By Barbara Mitchell
Q: It's been a while since I've looked for a job, and I realize I haven't kept up with the people who provided references for me during my last job search. What should I do to get new references?
A: References are key to you landing your dream job. They are also a vital part of your personal network, so it was a big mistake to lose touch with them. You should always remain in close contact with your references—even when you're not job hunting.
But, since you are selecting new references, you need to think deeply about who knows you and the quality of your work. You also want to select available and dependable references because sometimes hiring managers or recruiters want to get a quick callback. I've heard cases where someone has lost a job opportunity because the recruiter couldn't reach their references. For instance, it's probably not a good idea to use someone who travels 90 percent of the time, never returns messages, or turns off all electronic devices at 5:00 p.m.
Once you've decided whom to ask, I suggest that you send them your resume electronically with a message that asks if they would agree to serve as a reference. If they agree, tell them that when you give their contact information to a recruiter, you will always notify them to expect a call or an email.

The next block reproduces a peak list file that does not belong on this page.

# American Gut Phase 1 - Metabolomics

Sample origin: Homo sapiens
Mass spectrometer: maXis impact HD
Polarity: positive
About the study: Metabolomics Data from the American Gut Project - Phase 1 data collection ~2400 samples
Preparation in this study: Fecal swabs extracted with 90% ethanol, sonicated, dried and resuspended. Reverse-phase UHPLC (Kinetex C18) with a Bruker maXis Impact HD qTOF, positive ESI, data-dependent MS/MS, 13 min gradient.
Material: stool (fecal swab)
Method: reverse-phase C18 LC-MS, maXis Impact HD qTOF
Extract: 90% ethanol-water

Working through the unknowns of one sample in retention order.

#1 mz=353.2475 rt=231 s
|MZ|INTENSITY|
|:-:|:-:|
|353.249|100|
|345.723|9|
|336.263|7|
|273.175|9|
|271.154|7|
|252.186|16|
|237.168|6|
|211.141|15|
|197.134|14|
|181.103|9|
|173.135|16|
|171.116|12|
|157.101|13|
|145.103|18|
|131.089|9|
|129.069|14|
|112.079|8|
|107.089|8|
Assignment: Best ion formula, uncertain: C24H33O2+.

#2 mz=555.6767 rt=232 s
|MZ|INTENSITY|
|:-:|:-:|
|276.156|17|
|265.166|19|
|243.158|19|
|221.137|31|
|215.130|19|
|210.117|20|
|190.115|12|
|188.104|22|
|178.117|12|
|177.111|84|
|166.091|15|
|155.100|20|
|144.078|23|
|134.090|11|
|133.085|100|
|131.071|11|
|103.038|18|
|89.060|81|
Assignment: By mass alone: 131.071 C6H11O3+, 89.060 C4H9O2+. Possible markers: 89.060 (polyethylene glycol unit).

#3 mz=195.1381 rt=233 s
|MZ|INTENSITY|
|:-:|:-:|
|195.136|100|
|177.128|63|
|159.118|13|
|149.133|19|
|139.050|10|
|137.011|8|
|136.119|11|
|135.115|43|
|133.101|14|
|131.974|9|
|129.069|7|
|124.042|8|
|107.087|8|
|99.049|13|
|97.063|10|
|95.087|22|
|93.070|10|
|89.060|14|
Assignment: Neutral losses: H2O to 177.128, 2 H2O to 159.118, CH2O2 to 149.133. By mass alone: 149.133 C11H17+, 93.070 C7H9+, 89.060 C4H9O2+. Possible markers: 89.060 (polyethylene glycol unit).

Your references should be dependable people who know you and the quality of your work.
However, don't just let your references know they will be getting calls—more important, share what the job duties are, and, if possible, send them a copy of the job description. Give them specific work examples or qualities that you'd like them to emphasize. For example, if the job requires someone who is a great speaker, ask your reference to share a time when you made a particularly effective presentation and discuss the positive results. Taking this extra step ensures that your reference provides information to help the organization make a good hiring decision, which enhances your chances of getting a job offer.
Also, ask your references to send you a quick message after they talk with the recruiter so you know the organization is seriously considering you for the job. Of course, thank all of your references profusely and let them know if you accept the position. Finally, be sure to follow up with your new contact information so you will never lose touch again!
Barbara Mitchell is a human resources and management consultant and author of The Big Book of HR and The Essential Workplace Conflict Handbook. Do you have a question you'd like her to answer in "Ask the Expert"? Send it to [email protected]
Looking for more help with selecting quality references? Use our third-party professional reference checking service to be confident your references are giving prospective employers helpful feedback on your most valuable qualities and skills.